Coming into the 2014 Paralympic Games, China had amassed an impressive 326 gold, 259 silver, and 198 bronze medals 1984-2012, but all 783 of them had come in the Summer Games. The best result at a Winter Games had been a fifth place finish by Peng Yuanyuan in the women’s 5km cross-country classic style standing in Vancouver four years ago.
Stephon Marbury could be in line for a second statue in Beijing. Having missed most of the season through injury, he has inspired the Beijing Ducks in the CBA playoffs, leading them into a finals showdown against the Xinjiang Flying Tigers after a 3-2 series win against the Guangdong Southern Tigers.
The Chinese Super League season kicked off this past weekend, and goals were few and far between. Ominously, though, the top of the table is already occupied by Guangzhou Evergrande…
That’s Online (also in the print versions) has a nice profile of Darci Liu, China’s first and so far only female professional surfer, who, amazingly, only learnt to swim at the age of 18: Continue reading Sports round-up: CSL, surfing, golf, tennis and the invisible Paralympics
Paralympic action starts today in Sochi with China’s 10-strong contingent looking to claim the country’s first ever Winter Paralympic medal. Five of the 10 form the curling team, which finished third at the World Championships in both 2012 and 2013, so a medal is a definite possibility. The other five are cross-country skiers: no red hot favorites, but results have been improving and a podium finish is not out of the question.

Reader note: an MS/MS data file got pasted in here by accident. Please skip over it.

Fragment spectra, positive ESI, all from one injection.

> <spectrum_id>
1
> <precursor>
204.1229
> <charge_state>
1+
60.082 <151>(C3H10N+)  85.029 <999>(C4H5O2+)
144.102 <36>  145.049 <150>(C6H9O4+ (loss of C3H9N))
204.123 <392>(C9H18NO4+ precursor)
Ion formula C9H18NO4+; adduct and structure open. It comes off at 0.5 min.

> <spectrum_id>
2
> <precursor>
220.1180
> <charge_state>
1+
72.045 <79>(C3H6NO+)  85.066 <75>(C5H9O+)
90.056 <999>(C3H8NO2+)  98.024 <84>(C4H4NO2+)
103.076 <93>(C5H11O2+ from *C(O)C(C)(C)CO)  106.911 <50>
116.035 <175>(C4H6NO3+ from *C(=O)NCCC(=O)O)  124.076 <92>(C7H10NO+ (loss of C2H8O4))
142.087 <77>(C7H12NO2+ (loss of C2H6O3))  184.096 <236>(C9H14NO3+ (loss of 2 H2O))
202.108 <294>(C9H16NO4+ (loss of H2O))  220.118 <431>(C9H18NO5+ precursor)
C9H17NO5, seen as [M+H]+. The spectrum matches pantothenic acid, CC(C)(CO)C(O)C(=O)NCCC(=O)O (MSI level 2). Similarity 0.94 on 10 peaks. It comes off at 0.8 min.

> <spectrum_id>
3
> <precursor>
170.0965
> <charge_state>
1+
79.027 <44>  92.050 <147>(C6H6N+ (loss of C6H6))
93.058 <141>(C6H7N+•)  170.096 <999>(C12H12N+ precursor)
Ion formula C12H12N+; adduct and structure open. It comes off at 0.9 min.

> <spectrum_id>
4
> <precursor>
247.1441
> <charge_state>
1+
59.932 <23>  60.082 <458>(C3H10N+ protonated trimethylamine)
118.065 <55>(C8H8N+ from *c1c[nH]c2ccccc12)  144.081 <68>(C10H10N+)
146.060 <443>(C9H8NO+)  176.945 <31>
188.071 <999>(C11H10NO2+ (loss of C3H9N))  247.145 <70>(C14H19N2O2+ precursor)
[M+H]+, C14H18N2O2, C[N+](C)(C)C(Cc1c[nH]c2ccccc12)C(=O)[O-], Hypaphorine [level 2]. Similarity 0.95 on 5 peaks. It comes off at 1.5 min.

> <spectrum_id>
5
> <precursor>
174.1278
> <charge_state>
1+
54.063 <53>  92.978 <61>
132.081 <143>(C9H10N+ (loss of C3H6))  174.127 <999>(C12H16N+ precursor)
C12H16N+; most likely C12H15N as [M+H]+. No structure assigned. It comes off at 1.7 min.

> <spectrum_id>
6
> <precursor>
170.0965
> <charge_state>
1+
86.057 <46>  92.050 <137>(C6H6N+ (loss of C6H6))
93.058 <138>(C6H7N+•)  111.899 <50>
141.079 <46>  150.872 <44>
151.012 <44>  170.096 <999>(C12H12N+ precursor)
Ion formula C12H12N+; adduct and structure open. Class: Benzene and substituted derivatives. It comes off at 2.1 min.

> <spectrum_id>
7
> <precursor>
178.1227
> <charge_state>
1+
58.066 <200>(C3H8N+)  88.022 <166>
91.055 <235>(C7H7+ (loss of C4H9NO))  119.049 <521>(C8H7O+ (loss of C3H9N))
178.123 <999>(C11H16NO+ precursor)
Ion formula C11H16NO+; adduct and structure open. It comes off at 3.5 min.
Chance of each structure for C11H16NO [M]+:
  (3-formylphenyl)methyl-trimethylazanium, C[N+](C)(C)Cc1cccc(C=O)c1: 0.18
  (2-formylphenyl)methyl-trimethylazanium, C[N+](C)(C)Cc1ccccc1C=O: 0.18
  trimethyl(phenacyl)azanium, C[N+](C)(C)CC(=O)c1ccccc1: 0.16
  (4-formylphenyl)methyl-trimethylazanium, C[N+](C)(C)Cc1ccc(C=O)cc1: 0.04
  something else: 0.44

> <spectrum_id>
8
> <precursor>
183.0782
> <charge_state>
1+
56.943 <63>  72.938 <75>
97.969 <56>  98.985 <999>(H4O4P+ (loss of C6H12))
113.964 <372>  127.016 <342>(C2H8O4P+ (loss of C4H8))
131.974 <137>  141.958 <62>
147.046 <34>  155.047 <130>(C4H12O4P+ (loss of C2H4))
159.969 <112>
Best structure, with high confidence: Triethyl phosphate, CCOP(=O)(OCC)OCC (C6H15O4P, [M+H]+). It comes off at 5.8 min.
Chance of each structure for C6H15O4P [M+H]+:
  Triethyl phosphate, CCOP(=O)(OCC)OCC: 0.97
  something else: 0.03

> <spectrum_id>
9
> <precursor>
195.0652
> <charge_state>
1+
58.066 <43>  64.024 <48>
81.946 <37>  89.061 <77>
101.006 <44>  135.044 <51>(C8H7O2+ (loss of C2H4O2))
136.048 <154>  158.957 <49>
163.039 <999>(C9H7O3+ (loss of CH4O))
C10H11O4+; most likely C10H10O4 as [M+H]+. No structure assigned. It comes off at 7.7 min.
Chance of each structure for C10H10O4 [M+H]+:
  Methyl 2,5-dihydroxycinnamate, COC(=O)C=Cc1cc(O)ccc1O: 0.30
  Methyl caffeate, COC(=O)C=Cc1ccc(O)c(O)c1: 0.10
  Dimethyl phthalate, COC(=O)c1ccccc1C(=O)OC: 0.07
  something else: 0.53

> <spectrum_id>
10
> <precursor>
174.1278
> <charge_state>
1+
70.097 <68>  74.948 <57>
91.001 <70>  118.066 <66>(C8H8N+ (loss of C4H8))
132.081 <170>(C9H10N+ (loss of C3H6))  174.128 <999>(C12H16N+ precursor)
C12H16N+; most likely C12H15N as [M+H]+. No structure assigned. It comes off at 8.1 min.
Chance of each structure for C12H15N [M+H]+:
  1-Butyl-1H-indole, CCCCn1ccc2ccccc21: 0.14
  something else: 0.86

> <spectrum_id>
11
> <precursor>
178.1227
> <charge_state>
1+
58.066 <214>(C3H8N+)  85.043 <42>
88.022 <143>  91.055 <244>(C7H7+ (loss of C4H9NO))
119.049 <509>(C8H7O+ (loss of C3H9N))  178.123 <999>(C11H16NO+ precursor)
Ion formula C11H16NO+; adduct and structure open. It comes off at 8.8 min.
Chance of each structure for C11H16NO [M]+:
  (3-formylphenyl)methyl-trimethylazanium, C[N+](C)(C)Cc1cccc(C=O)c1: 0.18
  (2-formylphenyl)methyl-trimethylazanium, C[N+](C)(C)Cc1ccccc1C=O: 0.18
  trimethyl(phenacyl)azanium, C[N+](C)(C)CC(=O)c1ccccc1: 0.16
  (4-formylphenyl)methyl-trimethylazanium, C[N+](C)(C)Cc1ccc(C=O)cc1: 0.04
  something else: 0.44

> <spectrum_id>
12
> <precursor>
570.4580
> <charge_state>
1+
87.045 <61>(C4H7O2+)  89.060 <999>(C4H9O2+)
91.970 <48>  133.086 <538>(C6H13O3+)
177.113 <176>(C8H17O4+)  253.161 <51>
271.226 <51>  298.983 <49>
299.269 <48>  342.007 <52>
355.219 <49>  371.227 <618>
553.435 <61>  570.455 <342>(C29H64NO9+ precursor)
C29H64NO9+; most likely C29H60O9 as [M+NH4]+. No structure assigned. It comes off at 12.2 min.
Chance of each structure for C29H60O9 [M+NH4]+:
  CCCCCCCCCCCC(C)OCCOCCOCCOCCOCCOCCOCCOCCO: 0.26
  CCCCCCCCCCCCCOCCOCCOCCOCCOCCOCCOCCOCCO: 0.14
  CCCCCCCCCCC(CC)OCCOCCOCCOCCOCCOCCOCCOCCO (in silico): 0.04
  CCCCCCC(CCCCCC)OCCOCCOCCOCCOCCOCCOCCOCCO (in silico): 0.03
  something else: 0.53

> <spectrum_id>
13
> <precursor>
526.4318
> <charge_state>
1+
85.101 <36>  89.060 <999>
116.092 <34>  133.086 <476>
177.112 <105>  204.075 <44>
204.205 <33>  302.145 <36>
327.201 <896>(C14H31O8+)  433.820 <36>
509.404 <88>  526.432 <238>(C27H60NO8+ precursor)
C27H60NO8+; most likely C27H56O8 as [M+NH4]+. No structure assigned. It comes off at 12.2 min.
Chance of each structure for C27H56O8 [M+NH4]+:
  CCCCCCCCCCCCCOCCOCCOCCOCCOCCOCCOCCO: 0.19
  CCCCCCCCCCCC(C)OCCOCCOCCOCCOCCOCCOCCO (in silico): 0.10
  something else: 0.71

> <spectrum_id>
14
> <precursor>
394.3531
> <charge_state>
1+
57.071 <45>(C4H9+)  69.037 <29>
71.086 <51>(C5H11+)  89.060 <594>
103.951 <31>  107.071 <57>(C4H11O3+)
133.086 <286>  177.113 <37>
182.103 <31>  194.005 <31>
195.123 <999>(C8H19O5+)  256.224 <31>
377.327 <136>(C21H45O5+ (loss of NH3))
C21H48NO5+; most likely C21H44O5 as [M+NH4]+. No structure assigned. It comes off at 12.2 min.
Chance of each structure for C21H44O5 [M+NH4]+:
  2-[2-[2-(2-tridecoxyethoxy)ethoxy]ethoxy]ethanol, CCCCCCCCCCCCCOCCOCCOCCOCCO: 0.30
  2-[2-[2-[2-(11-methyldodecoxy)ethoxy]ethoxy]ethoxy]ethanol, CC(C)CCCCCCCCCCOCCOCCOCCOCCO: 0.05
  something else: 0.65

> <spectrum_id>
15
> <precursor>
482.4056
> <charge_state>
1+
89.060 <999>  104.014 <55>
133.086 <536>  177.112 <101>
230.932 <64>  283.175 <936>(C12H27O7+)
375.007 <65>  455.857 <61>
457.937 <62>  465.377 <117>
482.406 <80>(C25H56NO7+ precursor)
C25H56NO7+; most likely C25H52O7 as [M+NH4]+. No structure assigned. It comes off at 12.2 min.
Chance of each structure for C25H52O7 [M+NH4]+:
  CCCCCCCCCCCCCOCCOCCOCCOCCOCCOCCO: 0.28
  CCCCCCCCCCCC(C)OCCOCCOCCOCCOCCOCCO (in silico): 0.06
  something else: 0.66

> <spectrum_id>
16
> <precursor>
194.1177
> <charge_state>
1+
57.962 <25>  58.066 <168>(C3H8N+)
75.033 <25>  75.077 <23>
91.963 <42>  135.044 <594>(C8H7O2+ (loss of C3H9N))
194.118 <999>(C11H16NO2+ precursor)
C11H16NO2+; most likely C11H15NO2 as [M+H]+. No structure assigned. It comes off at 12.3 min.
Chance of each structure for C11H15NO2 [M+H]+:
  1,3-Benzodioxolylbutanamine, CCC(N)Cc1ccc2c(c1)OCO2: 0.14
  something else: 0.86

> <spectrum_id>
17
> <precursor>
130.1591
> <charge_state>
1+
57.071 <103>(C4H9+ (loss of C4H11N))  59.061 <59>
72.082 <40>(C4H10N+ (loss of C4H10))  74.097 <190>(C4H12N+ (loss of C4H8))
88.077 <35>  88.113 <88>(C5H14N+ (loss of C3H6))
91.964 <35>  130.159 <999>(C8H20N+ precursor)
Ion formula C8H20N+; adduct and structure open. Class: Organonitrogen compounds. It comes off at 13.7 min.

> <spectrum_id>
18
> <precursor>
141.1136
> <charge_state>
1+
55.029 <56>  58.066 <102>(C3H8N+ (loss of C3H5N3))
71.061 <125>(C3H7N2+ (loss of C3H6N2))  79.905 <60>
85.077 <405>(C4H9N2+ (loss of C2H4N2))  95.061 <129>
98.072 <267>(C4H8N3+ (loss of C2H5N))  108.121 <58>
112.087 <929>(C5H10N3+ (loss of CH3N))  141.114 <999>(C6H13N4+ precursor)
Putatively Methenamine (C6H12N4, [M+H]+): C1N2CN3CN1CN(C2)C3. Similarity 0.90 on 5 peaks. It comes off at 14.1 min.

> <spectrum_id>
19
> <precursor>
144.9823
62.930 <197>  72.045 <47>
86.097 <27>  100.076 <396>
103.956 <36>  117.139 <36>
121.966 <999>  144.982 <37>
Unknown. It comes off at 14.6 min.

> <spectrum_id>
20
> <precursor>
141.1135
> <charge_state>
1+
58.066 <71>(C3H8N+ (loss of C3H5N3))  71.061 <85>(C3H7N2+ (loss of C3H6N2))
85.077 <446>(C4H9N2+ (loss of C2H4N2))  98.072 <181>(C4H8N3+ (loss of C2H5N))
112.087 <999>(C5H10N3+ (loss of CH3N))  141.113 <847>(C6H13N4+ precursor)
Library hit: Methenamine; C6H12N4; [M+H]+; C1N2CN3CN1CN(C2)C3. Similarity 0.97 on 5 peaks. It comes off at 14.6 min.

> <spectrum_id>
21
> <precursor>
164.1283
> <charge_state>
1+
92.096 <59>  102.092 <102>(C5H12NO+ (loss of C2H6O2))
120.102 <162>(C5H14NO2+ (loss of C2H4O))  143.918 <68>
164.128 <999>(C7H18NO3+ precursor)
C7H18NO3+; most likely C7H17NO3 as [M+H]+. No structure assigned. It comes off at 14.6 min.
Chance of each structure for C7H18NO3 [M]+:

Here’s my Sports Talk column from today’s Global Times on Oscar Pistorius’ fall from grace:
When Oscar Pistorius came to Beijing for the 2008 Paralympic Games, he was already something of a celebrity. As a 17-year-old, he had won Paralympic gold in Athens four years earlier, and though he had failed in his bid to run at the Beijing Olympic Games against able-bodied athletes, he didn’t disappoint at the Paralympic Games, winning three gold medals and running record times in each event.
Speaking to him on the track immediately after his third win, I remember a humble young man breathless with excitement, and quick to credit others for his success. He told me his dream had been realized. But that dream has turned to a nightmare.
In light of recent events, it’s interesting to look back at a feature I did on Oscar Pistorius in 2008. I interviewed him twice on the night he won his third Paralympic gold medal – once immediately after he crossed the finish line, then again an hour or two later after he had got his breath back.